Now that may seem very simple in concept but when you break money down that’s all it is. It’s a thing that frequently flows into your life and a thing that frequently flows out of your life. That’s it. We can’t take it with us when we die, we don’t have it with us when we’re born. It simply flows in and out for the duration of our time on earth.


That’s great! I hear you say, but that doesn’t change the fact that I never seem to have any money, regardless of how it flows in or out of my life (and it feels like it flows out more than it flows in!)


I feel the same way.


Which is why it’s so important for us to implement a financial process that enables us to steward wisely, faithfully and fruitfully. After all, a man reaps what he sows (Galatians 6:7b) so if we’re reaping very little, then the reality is we’re probably sowing very little.


Enter the Barefoot Investor.


I had heard of the Barefoot Investor from friends over the years and seen many people pull out their bright orange ING cards with the words “Splurge” scrawled across it, but I had never thought to pick up the book. Until now.


It was a rainy evening when this little book popped into my mind. I had downloaded the sample from Kindle but never opened it, thinking one day I’ll eventually read that book. If I’m completely honest the reason I didn’t immediately start to read it when I downloaded it because I felt as though I was probably already doing the things the author was
going to say, so I was in no rush to pick up the book. One day I’ll get to it, I thought. Well, that day had apparently arrived because it wasn’t like a light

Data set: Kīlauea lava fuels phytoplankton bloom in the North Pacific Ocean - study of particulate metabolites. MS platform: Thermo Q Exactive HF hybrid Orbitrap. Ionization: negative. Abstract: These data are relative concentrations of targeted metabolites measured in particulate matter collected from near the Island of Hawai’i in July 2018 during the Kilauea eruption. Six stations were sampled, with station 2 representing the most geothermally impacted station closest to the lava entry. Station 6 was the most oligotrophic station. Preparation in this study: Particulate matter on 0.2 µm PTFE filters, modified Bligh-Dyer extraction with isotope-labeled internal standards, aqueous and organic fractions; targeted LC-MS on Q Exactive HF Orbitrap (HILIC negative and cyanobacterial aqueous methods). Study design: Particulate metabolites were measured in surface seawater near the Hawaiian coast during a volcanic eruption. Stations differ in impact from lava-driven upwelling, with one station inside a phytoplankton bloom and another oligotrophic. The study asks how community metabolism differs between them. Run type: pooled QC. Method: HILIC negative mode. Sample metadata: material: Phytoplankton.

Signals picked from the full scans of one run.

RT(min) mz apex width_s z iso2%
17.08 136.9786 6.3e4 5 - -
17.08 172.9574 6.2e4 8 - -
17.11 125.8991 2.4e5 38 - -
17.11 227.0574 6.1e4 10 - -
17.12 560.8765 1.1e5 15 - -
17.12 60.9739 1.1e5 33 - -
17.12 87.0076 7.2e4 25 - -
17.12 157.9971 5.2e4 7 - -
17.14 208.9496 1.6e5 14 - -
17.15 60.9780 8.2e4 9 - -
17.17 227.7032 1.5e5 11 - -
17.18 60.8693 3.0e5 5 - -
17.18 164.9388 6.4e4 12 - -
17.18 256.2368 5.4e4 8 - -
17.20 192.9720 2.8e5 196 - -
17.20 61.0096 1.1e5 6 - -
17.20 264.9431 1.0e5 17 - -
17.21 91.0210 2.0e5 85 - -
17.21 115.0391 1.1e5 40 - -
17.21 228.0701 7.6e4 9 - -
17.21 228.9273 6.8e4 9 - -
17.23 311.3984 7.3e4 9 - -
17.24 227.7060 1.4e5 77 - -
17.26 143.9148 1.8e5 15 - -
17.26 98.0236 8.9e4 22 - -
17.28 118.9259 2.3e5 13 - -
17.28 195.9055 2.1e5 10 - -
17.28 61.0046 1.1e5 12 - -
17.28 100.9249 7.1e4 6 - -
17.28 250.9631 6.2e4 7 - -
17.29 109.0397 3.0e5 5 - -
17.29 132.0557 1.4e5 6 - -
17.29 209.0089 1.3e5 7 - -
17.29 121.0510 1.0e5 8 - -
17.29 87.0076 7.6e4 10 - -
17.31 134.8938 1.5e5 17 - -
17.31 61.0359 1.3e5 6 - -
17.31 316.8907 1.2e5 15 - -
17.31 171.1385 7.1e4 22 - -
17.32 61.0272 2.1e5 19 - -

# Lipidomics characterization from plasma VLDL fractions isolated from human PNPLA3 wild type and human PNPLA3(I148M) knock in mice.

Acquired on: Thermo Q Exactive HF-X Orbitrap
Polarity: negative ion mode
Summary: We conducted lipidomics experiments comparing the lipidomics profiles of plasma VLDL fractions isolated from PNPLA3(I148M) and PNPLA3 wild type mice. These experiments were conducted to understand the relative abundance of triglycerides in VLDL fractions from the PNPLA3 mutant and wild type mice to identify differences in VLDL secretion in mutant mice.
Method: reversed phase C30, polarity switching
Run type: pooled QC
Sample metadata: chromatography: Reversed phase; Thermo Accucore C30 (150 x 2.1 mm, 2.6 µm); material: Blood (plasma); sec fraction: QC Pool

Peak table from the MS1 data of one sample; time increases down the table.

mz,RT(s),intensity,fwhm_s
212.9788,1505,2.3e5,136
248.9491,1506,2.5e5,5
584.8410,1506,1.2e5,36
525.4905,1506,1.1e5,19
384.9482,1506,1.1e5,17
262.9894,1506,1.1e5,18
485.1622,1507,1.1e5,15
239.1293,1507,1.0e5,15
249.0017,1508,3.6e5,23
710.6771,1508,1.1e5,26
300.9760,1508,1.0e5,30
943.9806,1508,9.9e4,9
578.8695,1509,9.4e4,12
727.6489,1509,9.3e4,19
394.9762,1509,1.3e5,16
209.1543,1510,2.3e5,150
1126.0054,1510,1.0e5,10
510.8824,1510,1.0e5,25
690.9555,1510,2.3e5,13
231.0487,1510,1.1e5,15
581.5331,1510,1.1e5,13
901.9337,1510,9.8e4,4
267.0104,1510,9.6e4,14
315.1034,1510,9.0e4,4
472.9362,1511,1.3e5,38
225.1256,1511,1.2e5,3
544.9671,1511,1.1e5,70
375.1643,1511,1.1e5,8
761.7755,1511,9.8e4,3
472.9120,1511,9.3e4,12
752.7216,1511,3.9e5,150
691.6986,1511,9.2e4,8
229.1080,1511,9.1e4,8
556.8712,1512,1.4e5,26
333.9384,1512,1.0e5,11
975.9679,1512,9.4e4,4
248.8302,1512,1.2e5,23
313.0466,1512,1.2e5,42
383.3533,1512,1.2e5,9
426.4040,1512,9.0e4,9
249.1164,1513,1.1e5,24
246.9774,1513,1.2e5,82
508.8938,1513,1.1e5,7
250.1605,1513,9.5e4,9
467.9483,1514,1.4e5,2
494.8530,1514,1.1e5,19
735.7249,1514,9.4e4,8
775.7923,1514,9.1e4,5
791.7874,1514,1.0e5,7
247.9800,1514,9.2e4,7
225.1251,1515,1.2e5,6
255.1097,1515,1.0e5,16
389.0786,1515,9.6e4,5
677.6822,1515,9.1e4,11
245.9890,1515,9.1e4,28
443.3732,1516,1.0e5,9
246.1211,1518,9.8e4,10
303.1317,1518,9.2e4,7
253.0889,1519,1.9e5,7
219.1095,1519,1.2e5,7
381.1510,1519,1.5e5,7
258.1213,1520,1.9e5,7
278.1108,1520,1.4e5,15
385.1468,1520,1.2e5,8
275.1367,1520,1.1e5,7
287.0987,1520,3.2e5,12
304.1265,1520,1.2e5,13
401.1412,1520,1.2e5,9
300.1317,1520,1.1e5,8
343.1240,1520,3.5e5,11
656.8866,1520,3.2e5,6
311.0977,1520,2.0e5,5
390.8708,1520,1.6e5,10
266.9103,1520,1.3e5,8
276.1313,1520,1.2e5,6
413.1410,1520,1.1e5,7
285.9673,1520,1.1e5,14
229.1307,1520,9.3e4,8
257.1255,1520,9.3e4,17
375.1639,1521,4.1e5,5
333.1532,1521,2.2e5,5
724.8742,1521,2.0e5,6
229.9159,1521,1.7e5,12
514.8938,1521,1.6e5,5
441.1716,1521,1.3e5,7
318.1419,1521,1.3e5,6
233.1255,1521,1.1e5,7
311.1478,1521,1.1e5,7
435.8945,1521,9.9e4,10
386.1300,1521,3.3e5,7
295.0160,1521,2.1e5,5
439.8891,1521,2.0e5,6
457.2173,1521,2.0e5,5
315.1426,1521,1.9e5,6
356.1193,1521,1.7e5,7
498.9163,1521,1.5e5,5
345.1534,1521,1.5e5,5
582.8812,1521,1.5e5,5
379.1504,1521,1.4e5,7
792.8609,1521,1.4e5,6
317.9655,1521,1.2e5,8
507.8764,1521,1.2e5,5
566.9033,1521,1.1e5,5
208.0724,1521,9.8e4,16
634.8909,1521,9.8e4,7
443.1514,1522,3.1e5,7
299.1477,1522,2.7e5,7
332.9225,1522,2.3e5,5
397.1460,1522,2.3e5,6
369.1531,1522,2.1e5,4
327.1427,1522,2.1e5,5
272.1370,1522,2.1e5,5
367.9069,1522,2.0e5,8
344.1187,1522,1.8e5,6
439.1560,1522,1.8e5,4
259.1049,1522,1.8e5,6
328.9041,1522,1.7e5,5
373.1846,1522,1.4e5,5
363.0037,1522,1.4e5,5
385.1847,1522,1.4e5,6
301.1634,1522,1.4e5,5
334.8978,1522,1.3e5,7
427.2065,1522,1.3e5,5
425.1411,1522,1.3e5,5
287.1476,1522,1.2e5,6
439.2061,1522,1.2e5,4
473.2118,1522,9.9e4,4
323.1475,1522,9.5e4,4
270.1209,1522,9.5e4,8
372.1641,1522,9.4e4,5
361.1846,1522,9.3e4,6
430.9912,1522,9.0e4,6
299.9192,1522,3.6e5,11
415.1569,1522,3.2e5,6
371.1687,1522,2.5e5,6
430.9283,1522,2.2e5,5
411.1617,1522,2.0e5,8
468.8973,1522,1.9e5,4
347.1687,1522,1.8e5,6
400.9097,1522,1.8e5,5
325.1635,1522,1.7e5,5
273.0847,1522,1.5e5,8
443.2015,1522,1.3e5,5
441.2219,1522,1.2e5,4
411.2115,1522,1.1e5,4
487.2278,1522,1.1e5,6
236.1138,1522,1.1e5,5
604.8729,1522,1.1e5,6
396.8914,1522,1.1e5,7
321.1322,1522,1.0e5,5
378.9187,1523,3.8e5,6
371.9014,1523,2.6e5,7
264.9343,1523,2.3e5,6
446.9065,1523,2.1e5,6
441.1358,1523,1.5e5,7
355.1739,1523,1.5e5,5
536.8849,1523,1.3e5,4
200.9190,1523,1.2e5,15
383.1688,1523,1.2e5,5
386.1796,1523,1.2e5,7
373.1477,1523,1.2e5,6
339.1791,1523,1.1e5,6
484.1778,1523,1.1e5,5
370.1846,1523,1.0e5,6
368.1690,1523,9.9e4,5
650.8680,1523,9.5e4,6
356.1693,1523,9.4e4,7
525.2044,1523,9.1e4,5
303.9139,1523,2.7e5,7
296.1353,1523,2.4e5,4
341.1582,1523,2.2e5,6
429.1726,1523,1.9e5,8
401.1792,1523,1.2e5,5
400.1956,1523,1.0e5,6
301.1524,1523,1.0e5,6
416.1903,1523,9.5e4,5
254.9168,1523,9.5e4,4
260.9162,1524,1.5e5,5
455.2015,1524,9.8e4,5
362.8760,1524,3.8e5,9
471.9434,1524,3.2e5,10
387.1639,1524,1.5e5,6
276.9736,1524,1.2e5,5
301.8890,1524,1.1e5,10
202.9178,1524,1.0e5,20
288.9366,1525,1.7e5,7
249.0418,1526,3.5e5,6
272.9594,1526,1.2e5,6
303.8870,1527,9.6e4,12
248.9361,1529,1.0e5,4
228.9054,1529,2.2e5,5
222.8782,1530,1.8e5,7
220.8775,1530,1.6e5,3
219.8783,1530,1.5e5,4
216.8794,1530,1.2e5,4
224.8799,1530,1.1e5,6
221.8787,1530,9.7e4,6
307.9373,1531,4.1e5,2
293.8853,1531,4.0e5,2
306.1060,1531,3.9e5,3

bulb moment or that I was even aware my thinking had changed. It was just a moment where I thought “I should read that barefoot book” and so without questioning that thought, I turned the TV off, picked up my Kindle and got to reading.


The more I read the more I realised I was standing at a threshold of change. I felt as though God was saying to me “Now is the time for change, will you enter into it?” and without even taking a breath I knew my answer was a resounding yes. As I began to understand why everyone had raved about the book for the past few years, I realised that this
book could be incredibly helpful to our CONSUMED community. After all, we need help. We need help in making better choices and we need help in becoming better stewards.


To the best of my knowledge Scott Pape, the writer of “The Barefoot Investor” is not a Christian, but that doesn’t mean there is not wisdom in the way he approaches money and the way he is helping thousands of people get out of debt. But it wasn’t the success stories that influenced my decision to share this with you, rather it was Scott’s analogy of a planting an Apple Tree. The way he talks about finance and being in it for the long run, whilst still enjoying this moment, feels like it is wisdom lifted right off the pages of the Bible. How he practically applies that wisdom is where the real magic lies in what Scott is doing through his book.


As I sat there reading, I had a thought. Instead of just taking this book and popping it up under the Resource section of CONSUMED, trying to convince you to read it, what if I actually did what it said and shared the journey? I had decided by about the second page of the book that I was definitely going to implement the advice Scott was giving, so why not share the journey with you rather than just telling you that you should do it!?


And so begins the next few weeks of our Financial Wellbeing focus. I’m going to provide you with not only a review of the book but every few weeks an update on how the tips and tools Scott talks about in his book have worked for me, how hard (or easy) I found them and what (if any) are the results. I’ll also be sharing other people’s comments and experiences with the Barefoot Investor as we seek to inspire you to become a better steward of your finances.

Money doesn’t have to be a burden if we can develop a healthy, Godly mentality towards our stewardship of it. And good stewardship comes through wisdom. So if you’re like me, someone who really wants to do a better job of stewarding money for the glory of God, than join on me on this little journey as we follow the barefoot investor.

Neri Morris is the Marketing & Comms Manager at Seed and the Creative Director for Thread Harvest – an ethical online fashion marketplace. Read more from Neri on her blog, 

1 Comment

John Macdonald – July 2, 2019


Comments are closed.